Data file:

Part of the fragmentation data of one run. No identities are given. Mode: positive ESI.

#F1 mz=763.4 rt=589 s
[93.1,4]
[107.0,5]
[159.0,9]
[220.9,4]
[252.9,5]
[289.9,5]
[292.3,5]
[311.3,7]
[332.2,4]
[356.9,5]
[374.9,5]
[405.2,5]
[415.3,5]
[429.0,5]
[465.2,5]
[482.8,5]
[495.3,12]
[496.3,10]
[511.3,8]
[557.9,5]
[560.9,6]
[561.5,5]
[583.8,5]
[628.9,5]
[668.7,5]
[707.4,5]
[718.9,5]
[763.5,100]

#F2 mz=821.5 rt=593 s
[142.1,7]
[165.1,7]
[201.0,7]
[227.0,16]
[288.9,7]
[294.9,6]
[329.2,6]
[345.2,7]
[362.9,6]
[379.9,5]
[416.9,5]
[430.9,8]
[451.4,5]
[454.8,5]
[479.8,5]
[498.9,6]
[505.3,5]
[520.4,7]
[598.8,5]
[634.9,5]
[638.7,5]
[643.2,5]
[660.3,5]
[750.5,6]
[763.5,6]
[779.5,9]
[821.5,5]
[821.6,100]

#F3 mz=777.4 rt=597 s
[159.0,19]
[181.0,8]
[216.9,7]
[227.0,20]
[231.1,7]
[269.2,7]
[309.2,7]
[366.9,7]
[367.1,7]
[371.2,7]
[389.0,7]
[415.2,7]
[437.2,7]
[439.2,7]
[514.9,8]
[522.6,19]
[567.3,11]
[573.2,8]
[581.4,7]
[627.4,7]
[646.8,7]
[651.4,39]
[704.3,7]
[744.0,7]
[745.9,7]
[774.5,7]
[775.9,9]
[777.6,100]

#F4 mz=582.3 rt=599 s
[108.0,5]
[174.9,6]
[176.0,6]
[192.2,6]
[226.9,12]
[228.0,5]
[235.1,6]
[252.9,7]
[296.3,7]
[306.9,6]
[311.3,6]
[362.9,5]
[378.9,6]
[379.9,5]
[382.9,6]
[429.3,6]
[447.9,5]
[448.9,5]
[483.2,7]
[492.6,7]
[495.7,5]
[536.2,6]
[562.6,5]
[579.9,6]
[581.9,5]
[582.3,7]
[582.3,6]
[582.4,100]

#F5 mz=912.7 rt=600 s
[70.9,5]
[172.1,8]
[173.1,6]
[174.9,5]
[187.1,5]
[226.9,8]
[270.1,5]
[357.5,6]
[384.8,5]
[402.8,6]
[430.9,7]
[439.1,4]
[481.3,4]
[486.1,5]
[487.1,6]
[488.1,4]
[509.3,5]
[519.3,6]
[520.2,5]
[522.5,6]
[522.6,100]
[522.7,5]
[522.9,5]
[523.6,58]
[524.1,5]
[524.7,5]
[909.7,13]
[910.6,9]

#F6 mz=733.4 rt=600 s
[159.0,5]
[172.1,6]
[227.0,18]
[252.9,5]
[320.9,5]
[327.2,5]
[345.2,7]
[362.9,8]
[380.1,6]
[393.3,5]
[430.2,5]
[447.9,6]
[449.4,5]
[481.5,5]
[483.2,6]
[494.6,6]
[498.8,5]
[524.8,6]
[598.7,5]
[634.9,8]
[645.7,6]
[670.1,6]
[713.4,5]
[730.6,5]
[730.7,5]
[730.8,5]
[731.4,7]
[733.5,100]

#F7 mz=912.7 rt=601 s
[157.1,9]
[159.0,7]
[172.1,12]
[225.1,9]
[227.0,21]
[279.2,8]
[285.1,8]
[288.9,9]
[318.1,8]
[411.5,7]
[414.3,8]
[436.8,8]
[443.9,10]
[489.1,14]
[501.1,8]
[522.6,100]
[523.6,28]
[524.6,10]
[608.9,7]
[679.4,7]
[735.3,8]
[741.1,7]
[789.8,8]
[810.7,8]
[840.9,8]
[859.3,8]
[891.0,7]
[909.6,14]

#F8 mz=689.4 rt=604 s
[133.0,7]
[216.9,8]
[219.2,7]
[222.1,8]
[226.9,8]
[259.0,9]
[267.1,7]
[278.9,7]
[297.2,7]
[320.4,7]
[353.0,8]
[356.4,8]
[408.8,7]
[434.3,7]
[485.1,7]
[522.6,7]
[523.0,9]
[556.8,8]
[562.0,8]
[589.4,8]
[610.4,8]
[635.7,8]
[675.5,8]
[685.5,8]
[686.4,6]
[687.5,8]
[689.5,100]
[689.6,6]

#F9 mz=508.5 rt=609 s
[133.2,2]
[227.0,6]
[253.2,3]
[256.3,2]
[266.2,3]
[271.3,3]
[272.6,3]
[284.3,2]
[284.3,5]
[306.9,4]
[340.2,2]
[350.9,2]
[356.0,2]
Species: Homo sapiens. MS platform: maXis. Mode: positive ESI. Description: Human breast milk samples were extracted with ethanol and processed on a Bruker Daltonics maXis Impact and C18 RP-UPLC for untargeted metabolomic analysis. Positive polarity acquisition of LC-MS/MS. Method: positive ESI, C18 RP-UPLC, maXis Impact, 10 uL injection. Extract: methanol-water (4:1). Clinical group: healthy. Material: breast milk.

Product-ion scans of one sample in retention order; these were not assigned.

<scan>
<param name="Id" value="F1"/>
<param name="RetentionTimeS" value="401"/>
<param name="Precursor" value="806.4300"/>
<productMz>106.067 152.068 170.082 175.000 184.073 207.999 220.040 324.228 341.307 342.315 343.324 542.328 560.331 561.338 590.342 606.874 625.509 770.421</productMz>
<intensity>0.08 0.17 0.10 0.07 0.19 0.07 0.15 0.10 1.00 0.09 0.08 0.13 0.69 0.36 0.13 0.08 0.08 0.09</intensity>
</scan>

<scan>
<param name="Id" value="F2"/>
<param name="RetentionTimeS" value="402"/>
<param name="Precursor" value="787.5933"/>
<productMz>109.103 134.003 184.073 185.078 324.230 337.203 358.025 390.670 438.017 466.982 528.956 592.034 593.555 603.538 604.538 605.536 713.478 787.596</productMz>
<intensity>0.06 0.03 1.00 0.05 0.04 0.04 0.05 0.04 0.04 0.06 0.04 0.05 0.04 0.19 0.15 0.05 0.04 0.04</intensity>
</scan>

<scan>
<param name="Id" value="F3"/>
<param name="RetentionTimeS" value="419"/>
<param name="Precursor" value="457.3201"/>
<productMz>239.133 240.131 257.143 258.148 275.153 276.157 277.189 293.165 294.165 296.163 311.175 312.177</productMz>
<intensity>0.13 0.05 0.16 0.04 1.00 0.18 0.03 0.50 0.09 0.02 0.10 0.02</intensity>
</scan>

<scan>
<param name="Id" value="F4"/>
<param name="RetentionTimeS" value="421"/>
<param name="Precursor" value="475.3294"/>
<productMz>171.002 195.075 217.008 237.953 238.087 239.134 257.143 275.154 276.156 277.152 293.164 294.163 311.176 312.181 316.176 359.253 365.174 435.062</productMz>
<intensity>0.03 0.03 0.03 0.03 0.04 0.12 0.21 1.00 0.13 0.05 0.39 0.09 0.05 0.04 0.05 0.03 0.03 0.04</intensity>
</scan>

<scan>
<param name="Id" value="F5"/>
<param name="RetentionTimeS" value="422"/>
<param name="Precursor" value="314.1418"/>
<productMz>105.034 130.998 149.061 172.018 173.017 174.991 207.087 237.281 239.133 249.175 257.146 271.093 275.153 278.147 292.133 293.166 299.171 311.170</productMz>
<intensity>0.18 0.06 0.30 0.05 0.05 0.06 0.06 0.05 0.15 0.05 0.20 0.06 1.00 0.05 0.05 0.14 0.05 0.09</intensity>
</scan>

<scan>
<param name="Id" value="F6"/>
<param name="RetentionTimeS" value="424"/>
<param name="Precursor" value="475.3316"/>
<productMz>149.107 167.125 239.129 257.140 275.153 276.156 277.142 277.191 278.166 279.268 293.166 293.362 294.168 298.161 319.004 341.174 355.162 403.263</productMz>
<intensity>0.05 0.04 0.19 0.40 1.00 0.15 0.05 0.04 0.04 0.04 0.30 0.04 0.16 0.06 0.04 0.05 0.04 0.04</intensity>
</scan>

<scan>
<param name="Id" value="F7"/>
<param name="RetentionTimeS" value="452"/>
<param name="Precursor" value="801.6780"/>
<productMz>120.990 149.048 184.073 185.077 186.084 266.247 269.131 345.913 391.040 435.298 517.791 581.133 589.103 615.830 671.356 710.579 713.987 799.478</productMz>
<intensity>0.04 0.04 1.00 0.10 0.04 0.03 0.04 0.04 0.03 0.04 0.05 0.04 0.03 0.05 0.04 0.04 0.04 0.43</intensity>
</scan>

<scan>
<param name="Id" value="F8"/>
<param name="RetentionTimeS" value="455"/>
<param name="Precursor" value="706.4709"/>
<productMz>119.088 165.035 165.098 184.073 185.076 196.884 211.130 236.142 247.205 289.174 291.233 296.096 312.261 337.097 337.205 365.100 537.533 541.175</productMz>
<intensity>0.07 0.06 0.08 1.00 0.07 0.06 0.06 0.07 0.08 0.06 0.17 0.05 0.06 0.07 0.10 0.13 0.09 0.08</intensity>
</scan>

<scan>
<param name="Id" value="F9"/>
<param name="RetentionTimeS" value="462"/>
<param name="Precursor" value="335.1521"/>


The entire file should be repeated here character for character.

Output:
Part of the fragmentation data of one run. No identities are given. Mode: positive ESI.

#F1 mz=763.4 rt=589 s
[93.1,4]
[107.0,5]
[159.0,9]
[220.9,4]
[252.9,5]
[289.9,5]
[292.3,5]
[311.3,7]
[332.2,4]
[356.9,5]
[374.9,5]
[405.2,5]
[415.3,5]
[429.0,5]
[465.2,5]
[482.8,5]
[495.3,12]
[496.3,10]
[511.3,8]
[557.9,5]
[560.9,6]
[561.5,5]
[583.8,5]
[628.9,5]
[668.7,5]
[707.4,5]
[718.9,5]
[763.5,100]

#F2 mz=821.5 rt=593 s
[142.1,7]
[165.1,7]
[201.0,7]
[227.0,16]
[288.9,7]
[294.9,6]
[329.2,6]
[345.2,7]
[362.9,6]
[379.9,5]
[416.9,5]
[430.9,8]
[451.4,5]
[454.8,5]
[479.8,5]
[498.9,6]
[505.3,5]
[520.4,7]
[598.8,5]
[634.9,5]
[638.7,5]
[643.2,5]
[660.3,5]
[750.5,6]
[763.5,6]
[779.5,9]
[821.5,5]
[821.6,100]

#F3 mz=777.4 rt=597 s
[159.0,19]
[181.0,8]
[216.9,7]
[227.0,20]
[231.1,7]
[269.2,7]
[309.2,7]
[366.9,7]
[367.1,7]
[371.2,7]
[389.0,7]
[415.2,7]
[437.2,7]
[439.2,7]
[514.9,8]
[522.6,19]
[567.3,11]
[573.2,8]
[581.4,7]
[627.4,7]
[646.8,7]
[651.4,39]
[704.3,7]
[744.0,7]
[745.9,7]
[774.5,7]
[775.9,9]
[777.6,100]

#F4 mz=582.3 rt=599 s
[108.0,5]
[174.9,6]
[176.0,6]
[192.2,6]
[226.9,12]
[228.0,5]
[235.1,6]
[252.9,7]
[296.3,7]
[306.9,6]
[311.3,6]
[362.9,5]
[378.9,6]
[379.9,5]
[382.9,6]
[429.3,6]
[447.9,5]
[448.9,5]
[483.2,7]
[492.6,7]
[495.7,5]
[536.2,6]
[562.6,5]
[579.9,6]
[581.9,5]
[582.3,7]
[582.3,6]
[582.4,100]

#F5 mz=912.7 rt=600 s
[70.9,5]
[172.1,8]
[173.1,6]
[174.9,5]
[187.1,5]
[226.9,8]
[270.1,5]
[357.5,6]
[384.8,5]
[402.8,6]
[430.9,7]
[439.1,4]
[481.3,4]
[486.1,5]
[487.1,6]
[488.1,4]
[509.3,5]
[519.3,6]
[520.2,5]
[522.5,6]
[522.6,100]
[522.7,5]
[522.9,5]
[523.6,58]
[524.1,5]
[524.7,5]
[909.7,13]
[910.6,9]

#F6 mz=733.4 rt=600 s
[159.0,5]
[172.1,6]
[227.0,18]
[252.9,5]
[320.9,5]
[327.2,5]
[345.2,7]
[362.9,8]
[380.1,6]
[393.3,5]
[430.2,5]
[447.9,6]
[449.4,5]
[481.5,5]
[483.2,6]
[494.6,6]
[498.8,5]
[524.8,6]
[598.7,5]
[634.9,8]
[645.7,6]
[670.1,6]
[713.4,5]
[730.6,5]
[730.7,5]
[730.8,5]
[731.4,7]
[733.5,100]

#F7 mz=912.7 rt=601 s
[157.1,9]
[159.0,7]
[172.1,12]
[225.1,9]
[227.0,21]
[279.2,8]
[285.1,8]
[288.9,9]
[318.1,8]
[411.5,7]
[414.3,8]
[436.8,8]
[443.9,10]
[489.1,14]
[501.1,8]
[522.6,100]
[523.6,28]
[524.6,10]
[608.9,7]
[679.4,7]
[735.3,8]
[741.1,7]
[789.8,8]
[810.7,8]
[840.9,8]
[859.3,8]
[891.0,7]
[909.6,14]

#F8 mz=689.4 rt=604 s
[133.0,7]
[216.9,8]
[219.2,7]
[222.1,8]
[226.9,8]
[259.0,9]
[267.1,7]
[278.9,7]
[297.2,7]
[320.4,7]
[353.0,8]
[356.4,8]
[408.8,7]
[434.3,7]
[485.1,7]
[522.6,7]
[523.0,9]
[556.8,8]
[562.0,8]
[589.4,8]
[610.4,8]
[635.7,8]
[675.5,8]
[685.5,8]
[686.4,6]
[687.5,8]
[689.5,100]
[689.6,6]

#F9 mz=508.5 rt=609 s
[133.2,2]
[227.0,6]
[253.2,3]
[256.3,2]
[266.2,3]
[271.3,3]
[272.6,3]
[284.3,2]
[284.3,5]
[306.9,4]
[340.2,2]
[350.9,2]
[356.0,2]
Species: Homo sapiens. MS platform: maXis. Mode: positive ESI. Description: Human breast milk samples were extracted with ethanol and processed on a Bruker Daltonics maXis Impact and C18 RP-UPLC for untargeted metabolomic analysis. Positive polarity acquisition of LC-MS/MS. Method: positive ESI, C18 RP-UPLC, maXis Impact, 10 uL injection. Extract: methanol-water (4:1). Clinical group: healthy. Material: breast milk.

Product-ion scans of one sample in retention order; these were not assigned.

<scan>
<param name="Id" value="F1"/>
<param name="RetentionTimeS" value="401"/>
<param name="Precursor" value="806.4300"/>
<productMz>106.067 152.068 170.082 175.000 184.073 207.999 220.040 324.228 341.307 342.315 343.324 542.328 560.331 561.338 590.342 606.874 625.509 770.421</productMz>
<intensity>0.08 0.17 0.10 0.07 0.19 0.07 0.15 0.10 1.00 0.09 0.08 0.13 0.69 0.36 0.13 0.08 0.08 0.09</intensity>
</scan>

<scan>
<param name="Id" value="F2"/>
<param name="RetentionTimeS" value="402"/>
<param name="Precursor" value="787.5933"/>
<productMz>109.103 134.003 184.073 185.078 324.230 337.203 358.025 390.670 438.017 466.982 528.956 592.034 593.555 603.538 604.538 605.536 713.478 787.596</productMz>
<intensity>0.06 0.03 1.00 0.05 0.04 0.04 0.05 0.04 0.04 0.06 0.04 0.05 0.04 0.19 0.15 0.05 0.04 0.04</intensity>
</scan>

<scan>
<param name="Id" value="F3"/>
<param name="RetentionTimeS" value="419"/>
<param name="Precursor" value="457.3201"/>
<productMz>239.133 240.131 257.143 258.148 275.153 276.157 277.189 293.165 294.165 296.163 311.175 312.177</productMz>
<intensity>0.13 0.05 0.16 0.04 1.00 0.18 0.03 0.50 0.09 0.02 0.10 0.02</intensity>
</scan>

<scan>
<param name="Id" value="F4"/>
<param name="RetentionTimeS" value="421"/>
<param name="Precursor" value="475.3294"/>
<productMz>171.002 195.075 217.008 237.953 238.087 239.134 257.143 275.154 276.156 277.152 293.164 294.163 311.176 312.181 316.176 359.253 365.174 435.062</productMz>
<intensity>0.03 0.03 0.03 0.03 0.04 0.12 0.21 1.00 0.13 0.05 0.39 0.09 0.05 0.04 0.05 0.03 0.03 0.04</intensity>
</scan>

<scan>
<param name="Id" value="F5"/>
<param name="RetentionTimeS" value="422"/>
<param name="Precursor" value="314.1418"/>
<productMz>105.034 130.998 149.061 172.018 173.017 174.991 207.087 237.281 239.133 249.175 257.146 271.093 275.153 278.147 292.133 293.166 299.171 311.170</productMz>
<intensity>0.18 0.06 0.30 0.05 0.05 0.06 0.06 0.05 0.15 0.05 0.20 0.06 1.00 0.05 0.05 0.14 0.05 0.09</intensity>
</scan>

<scan>
<param name="Id" value="F6"/>
<param name="RetentionTimeS" value="424"/>
<param name="Precursor" value="475.3316"/>
<productMz>149.107 167.125 239.129 257.140 275.153 276.156 277.142 277.191 278.166 279.268 293.166 293.362 294.168 298.161 319.004 341.174 355.162 403.263</productMz>
<intensity>0.05 0.04 0.19 0.40 1.00 0.15 0.05 0.04 0.04 0.04 0.30 0.04 0.16 0.06 0.04 0.05 0.04 0.04</intensity>
</scan>

<scan>
<param name="Id" value="F7"/>
<param name="RetentionTimeS" value="452"/>
<param name="Precursor" value="801.6780"/>
<productMz>120.990 149.048 184.073 185.077 186.084 266.247 269.131 345.913 391.040 435.298 517.791 581.133 589.103 615.830 671.356 710.579 713.987 799.478</productMz>
<intensity>0.04 0.04 1.00 0.10 0.04 0.03 0.04 0.04 0.03 0.04 0.05 0.04 0.03 0.05 0.04 0.04 0.04 0.43</intensity>
</scan>

<scan>
<param name="Id" value="F8"/>
<param name="RetentionTimeS" value="455"/>
<param name="Precursor" value="706.4709"/>
<productMz>119.088 165.035 165.098 184.073 185.076 196.884 211.130 236.142 247.205 289.174 291.233 296.096 312.261 337.097 337.205 365.100 537.533 541.175</productMz>
<intensity>0.07 0.06 0.08 1.00 0.07 0.06 0.06 0.07 0.08 0.06 0.17 0.05 0.06 0.07 0.10 0.13 0.09 0.08</intensity>
</scan>

<scan>
<param name="Id" value="F9"/>
<param name="RetentionTimeS" value="462"/>
<param name="Precursor" value="335.1521"/>